There are different forms of risks that different companies seem to embrace. Our flavor is doing more of what we have been doing for a long time, which is us willing to take liquidity risk.
A good part of our portfolio focuses on the non-public space, which we originate and manage ourselves.
Private debt still pays, relative to government agency or high-rated structured finance assets. This is especially true relative to other public alternatives.
However, every CIO will have their different risk of choice. Some are taking on more credit risk in the public space, while others are going into middle markets and high yield or esoteric ABS.
Insurance Investor: Do you feel that this will have long-term effects on price discovery and the true value of assets?
Randy: True value has been distorted by this tremendous buyer (i.e. The Fed). It has come into the market and distorted prices, thus creating asset price inflation.
We have seen this for a while, but it was turbo-charged by the Covid-19 crisis. As much as we don’t like it within the U.S., we still look really attractive compared to fixed income alternatives around the better part of the developed world.
"True value has been distorted by this tremendous buyer (i.e. The Fed)"
We are a natural haven for a lot of flows coming in from around the globe. The yield on the BarCap index was something around 1.85% (on August 5), which is practically the entire investment grade U.S. bond market.
This is a historic low.
Insurance Investor: Are investors starting to shy away from passive/index investing as a result of the anomalies in the market?
Randy: By definition, the passive tracking of an index is indicative of a market. I don’t feel that buying the market makes sense where we are today.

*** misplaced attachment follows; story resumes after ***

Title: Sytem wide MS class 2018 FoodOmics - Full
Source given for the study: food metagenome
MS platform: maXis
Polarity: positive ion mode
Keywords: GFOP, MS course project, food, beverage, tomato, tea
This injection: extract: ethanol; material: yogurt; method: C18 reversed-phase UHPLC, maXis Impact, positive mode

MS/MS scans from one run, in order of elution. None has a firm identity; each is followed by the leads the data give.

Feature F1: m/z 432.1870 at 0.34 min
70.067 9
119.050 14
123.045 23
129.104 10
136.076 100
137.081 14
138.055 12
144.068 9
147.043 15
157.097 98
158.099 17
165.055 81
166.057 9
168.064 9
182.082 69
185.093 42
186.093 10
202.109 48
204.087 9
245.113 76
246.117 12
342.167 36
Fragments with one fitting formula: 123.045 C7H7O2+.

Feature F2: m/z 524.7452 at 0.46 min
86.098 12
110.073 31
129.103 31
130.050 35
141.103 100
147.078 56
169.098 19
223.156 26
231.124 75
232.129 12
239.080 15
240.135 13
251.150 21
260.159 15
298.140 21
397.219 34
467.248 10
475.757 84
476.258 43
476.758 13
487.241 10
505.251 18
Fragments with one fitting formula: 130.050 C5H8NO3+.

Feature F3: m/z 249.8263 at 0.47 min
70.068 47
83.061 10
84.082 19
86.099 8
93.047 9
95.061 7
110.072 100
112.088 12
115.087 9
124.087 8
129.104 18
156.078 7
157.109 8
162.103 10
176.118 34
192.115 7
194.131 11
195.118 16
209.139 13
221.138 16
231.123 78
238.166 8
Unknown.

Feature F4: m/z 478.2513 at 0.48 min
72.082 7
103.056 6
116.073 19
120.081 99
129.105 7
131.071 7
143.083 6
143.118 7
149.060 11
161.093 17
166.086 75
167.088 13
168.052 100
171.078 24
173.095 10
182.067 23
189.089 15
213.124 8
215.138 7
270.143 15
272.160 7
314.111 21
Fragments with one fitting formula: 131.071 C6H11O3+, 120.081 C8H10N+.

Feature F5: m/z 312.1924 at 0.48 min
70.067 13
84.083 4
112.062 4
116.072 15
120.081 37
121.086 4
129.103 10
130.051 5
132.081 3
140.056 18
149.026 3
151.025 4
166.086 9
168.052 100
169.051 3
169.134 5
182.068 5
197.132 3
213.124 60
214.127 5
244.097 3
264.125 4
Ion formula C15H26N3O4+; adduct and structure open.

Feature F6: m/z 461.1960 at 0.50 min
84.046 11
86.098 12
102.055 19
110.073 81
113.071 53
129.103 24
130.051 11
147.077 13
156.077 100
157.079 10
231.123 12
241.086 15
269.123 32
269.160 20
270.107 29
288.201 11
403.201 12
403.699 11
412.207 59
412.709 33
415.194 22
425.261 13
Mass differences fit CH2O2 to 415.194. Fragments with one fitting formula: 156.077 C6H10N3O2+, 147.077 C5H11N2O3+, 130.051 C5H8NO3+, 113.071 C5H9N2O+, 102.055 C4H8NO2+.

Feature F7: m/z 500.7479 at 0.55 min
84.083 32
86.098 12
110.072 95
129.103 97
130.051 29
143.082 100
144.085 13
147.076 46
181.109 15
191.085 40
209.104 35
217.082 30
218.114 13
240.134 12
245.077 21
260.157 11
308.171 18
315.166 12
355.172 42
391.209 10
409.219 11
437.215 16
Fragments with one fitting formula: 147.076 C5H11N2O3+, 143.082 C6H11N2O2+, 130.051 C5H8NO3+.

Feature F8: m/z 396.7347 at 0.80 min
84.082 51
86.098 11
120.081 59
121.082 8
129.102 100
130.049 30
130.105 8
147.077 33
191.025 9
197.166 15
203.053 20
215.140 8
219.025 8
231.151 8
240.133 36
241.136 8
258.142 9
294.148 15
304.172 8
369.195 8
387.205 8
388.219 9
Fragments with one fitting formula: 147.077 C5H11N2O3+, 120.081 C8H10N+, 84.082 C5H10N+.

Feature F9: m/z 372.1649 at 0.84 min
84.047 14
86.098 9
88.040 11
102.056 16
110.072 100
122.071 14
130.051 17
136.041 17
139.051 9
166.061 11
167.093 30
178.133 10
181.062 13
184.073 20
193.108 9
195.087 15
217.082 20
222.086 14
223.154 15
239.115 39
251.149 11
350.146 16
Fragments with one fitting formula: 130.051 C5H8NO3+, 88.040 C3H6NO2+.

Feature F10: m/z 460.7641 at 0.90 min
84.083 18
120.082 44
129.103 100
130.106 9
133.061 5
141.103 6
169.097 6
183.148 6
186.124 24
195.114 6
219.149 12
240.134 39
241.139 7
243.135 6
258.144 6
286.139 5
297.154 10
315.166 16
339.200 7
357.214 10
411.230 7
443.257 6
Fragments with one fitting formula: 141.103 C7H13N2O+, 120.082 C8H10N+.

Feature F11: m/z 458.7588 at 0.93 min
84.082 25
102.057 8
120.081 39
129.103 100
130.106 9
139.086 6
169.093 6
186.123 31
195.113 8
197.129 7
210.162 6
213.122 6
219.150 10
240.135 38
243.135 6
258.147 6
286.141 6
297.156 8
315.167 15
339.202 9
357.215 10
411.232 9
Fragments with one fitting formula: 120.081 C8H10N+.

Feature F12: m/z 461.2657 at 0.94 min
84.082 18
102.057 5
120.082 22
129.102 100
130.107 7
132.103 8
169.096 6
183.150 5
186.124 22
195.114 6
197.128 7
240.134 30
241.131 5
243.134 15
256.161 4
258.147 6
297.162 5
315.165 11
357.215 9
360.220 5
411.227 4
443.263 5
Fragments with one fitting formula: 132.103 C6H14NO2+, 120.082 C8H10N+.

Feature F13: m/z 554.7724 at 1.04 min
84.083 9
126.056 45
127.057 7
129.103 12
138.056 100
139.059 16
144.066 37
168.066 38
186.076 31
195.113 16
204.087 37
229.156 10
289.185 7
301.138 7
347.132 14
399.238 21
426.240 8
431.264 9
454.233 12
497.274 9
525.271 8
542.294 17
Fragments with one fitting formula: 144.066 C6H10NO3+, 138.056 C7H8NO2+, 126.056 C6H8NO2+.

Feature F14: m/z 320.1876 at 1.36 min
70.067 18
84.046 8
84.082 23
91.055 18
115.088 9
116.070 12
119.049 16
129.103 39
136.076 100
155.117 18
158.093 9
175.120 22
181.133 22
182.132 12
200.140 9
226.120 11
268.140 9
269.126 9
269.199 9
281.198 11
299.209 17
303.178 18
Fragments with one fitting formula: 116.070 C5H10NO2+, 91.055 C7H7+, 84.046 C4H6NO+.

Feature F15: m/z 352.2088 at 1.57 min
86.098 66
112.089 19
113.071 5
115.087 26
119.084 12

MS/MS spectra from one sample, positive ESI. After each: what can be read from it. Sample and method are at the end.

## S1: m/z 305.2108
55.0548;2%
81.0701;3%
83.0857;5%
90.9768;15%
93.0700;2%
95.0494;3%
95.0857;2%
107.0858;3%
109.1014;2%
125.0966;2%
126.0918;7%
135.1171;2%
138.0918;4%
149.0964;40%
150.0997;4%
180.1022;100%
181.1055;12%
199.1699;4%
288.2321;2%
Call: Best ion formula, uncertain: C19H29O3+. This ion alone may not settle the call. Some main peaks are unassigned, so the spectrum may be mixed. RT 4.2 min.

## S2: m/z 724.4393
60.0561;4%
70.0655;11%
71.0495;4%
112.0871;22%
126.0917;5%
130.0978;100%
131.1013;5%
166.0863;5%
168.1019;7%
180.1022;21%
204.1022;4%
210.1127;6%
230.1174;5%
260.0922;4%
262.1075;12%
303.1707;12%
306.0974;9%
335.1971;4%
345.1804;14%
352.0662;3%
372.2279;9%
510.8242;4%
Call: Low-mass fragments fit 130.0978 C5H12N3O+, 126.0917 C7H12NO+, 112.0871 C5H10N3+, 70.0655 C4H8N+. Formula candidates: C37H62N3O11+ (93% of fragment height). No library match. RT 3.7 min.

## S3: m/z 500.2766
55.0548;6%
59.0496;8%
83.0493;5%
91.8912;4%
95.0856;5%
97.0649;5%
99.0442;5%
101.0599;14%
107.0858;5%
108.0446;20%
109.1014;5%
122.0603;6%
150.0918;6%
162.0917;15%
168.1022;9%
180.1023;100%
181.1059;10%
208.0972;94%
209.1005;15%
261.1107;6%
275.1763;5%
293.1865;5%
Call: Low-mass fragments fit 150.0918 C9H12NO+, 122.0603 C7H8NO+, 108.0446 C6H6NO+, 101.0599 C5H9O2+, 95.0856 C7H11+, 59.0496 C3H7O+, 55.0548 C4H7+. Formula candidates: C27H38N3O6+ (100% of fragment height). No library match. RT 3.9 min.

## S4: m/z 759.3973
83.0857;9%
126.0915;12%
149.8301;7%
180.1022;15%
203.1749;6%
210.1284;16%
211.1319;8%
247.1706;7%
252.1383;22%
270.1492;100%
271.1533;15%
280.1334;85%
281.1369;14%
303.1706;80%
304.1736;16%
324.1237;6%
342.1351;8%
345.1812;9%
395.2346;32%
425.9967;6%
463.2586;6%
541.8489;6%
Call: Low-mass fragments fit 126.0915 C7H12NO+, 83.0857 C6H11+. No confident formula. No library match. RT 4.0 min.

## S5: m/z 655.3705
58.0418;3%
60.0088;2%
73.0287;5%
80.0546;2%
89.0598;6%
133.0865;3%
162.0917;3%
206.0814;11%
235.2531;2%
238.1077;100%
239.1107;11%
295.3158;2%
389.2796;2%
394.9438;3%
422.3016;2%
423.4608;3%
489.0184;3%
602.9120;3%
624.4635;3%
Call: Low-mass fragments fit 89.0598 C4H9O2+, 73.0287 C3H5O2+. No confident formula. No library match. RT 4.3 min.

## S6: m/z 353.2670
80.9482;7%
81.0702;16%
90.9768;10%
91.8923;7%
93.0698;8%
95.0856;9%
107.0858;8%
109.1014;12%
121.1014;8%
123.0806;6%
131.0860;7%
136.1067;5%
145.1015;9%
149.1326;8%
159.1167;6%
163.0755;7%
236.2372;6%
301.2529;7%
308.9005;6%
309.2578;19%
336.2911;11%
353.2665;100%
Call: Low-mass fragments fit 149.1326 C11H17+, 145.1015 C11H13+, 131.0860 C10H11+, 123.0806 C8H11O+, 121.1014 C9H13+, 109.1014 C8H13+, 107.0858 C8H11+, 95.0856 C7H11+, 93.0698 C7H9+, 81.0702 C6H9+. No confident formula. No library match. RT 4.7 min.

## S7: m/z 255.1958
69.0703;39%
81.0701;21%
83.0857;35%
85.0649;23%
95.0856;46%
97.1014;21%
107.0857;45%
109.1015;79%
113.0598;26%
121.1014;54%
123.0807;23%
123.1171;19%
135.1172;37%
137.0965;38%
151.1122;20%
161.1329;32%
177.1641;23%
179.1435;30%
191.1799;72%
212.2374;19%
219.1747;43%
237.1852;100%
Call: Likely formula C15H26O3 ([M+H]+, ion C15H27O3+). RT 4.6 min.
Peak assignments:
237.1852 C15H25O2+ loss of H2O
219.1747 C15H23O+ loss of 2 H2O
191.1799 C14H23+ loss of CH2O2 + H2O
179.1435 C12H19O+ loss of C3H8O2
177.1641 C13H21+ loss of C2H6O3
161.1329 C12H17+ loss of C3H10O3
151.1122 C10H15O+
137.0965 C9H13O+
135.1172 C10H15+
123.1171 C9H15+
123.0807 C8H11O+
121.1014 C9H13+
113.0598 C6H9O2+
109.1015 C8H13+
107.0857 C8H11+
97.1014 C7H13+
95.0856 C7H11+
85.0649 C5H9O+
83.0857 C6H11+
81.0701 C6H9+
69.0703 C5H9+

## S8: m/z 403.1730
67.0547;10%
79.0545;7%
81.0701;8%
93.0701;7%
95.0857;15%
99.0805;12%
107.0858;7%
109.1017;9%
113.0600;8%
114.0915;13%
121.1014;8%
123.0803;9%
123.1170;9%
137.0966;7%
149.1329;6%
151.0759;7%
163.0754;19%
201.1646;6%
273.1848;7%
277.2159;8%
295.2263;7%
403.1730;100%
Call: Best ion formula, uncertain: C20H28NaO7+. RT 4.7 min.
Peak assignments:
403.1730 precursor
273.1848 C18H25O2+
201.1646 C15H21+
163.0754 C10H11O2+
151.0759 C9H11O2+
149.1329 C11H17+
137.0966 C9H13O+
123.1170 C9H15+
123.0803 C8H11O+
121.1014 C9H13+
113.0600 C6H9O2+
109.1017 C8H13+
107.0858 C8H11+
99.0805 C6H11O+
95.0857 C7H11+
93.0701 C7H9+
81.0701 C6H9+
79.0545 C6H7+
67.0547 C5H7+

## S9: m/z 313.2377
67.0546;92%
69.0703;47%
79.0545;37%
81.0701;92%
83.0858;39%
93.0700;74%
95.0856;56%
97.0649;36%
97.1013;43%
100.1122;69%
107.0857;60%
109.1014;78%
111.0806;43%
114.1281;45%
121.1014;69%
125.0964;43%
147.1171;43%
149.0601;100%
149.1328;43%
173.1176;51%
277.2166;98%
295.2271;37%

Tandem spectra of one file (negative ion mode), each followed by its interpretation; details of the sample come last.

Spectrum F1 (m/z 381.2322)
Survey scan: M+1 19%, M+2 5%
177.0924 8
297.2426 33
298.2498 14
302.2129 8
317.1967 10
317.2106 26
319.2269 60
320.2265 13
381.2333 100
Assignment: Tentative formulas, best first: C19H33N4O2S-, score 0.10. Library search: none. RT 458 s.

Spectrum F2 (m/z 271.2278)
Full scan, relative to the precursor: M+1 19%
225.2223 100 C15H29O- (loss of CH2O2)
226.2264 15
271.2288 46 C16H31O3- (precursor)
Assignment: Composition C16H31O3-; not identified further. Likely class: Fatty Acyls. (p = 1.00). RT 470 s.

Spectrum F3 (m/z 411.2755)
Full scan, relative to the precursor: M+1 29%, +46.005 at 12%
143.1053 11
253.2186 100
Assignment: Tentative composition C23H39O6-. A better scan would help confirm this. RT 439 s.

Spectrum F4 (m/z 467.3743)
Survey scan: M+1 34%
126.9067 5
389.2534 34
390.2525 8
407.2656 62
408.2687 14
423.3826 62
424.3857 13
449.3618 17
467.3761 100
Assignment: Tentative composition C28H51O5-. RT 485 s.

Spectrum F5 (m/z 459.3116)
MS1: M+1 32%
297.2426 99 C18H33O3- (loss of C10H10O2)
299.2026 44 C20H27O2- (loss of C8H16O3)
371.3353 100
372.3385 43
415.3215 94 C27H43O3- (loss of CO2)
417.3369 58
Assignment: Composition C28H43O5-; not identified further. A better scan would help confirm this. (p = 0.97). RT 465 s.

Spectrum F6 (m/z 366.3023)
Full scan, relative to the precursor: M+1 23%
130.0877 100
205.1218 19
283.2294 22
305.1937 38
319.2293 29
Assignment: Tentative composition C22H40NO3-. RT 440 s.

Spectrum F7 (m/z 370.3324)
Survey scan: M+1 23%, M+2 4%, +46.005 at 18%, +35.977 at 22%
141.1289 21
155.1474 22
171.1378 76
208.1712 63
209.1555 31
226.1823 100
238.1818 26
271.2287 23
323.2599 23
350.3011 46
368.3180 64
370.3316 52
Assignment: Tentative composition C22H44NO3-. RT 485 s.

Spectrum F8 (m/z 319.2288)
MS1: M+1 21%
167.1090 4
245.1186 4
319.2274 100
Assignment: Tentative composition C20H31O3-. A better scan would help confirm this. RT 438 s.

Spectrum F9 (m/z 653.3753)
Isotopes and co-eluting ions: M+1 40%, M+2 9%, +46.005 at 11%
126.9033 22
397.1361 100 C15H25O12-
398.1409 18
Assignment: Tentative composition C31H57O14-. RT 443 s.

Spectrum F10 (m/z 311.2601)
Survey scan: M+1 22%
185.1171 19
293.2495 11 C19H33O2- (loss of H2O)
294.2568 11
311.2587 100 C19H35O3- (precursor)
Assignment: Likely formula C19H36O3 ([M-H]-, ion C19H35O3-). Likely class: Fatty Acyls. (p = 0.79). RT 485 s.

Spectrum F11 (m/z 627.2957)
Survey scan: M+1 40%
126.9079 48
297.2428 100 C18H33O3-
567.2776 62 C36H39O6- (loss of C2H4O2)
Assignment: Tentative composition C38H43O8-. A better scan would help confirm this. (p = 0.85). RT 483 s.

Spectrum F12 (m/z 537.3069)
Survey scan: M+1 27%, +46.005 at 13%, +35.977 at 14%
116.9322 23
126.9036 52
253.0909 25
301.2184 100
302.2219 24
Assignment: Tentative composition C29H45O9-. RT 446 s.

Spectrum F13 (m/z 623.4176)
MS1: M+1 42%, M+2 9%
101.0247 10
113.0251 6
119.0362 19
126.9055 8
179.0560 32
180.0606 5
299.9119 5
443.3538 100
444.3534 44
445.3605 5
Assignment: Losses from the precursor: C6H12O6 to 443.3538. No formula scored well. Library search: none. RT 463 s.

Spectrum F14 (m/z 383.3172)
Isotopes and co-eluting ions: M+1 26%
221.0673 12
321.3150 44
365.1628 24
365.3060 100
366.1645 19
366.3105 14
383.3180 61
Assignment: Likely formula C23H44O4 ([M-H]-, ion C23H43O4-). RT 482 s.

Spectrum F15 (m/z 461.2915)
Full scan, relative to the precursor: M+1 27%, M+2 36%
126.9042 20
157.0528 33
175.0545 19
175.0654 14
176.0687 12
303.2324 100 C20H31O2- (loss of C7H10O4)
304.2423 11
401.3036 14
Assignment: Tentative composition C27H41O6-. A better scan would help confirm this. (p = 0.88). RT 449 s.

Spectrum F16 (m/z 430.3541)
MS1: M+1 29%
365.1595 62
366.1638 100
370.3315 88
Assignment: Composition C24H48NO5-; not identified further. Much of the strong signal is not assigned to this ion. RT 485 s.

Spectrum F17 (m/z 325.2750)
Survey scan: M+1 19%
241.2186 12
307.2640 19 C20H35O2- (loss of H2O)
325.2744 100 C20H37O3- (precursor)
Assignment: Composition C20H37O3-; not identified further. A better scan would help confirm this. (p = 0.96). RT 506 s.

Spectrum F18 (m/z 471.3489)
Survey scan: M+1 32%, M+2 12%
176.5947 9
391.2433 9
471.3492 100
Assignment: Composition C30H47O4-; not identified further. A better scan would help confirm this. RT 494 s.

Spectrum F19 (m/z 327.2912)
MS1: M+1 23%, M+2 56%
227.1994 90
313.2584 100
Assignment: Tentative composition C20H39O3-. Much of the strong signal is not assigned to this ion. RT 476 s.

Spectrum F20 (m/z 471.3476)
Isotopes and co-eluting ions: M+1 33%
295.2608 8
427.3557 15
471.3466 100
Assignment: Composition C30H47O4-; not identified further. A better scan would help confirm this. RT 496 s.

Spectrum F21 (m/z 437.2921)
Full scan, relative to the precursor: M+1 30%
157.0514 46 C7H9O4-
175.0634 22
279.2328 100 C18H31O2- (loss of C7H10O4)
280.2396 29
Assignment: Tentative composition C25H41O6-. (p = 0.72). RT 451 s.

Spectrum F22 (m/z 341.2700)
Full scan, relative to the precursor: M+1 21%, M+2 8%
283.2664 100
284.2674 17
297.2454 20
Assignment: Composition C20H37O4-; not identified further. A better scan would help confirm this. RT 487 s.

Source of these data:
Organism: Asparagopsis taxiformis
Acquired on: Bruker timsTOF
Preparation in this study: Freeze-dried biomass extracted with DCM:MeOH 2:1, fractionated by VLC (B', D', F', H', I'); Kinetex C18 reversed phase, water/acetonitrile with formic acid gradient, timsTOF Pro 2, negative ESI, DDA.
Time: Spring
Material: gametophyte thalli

This approach is what got investors in trouble in ‘99/2000 with telecoms and ‘07 with financials and autos. Just because there is issuance of debt does not necessarily mean that investors should want to buy it.
I feel that it has become a “pickers” market. You have to be very careful of what you buy, since not all assets are the same and you are not getting compensated for the risk differentials between companies.
Insurance Investor: How much further intervention do investors believe will be necessary to get the economy through this downturn?
Randy: The fact that the future is getting written everyday by the individual decisions of millions of people around the world means that there is still much uncertainty out there.
Instances of unreported cases could create new epicenters of contagion, which can lead to more shutdowns.
We also don’t know what the Covid-19 spike may look like come flu season in the fall and winter.
This is going to be a very uncertain economic re-opening, and adjusting to it will probably take a lot longer than most people anticipate.
Point in hand is the number of companies that don’t have staff coming back to their offices until the New Year at bare minimum.
"We will see more idiosyncratic risk in the back half of the year than we saw in the previous quarter."
Markets also seem pretty well supported without a lot more central bank buying, which may mean that it is much more about the perception that they will continue to be there.
This belief may continue to help drive the market. Since further stimulus packages may be smaller than the first, it may lead companies and individuals to hoard cash.
These are some of the big unknowns, but I feel that we will see more idiosyncratic risk in the back half of the year than we saw in the previous quarter.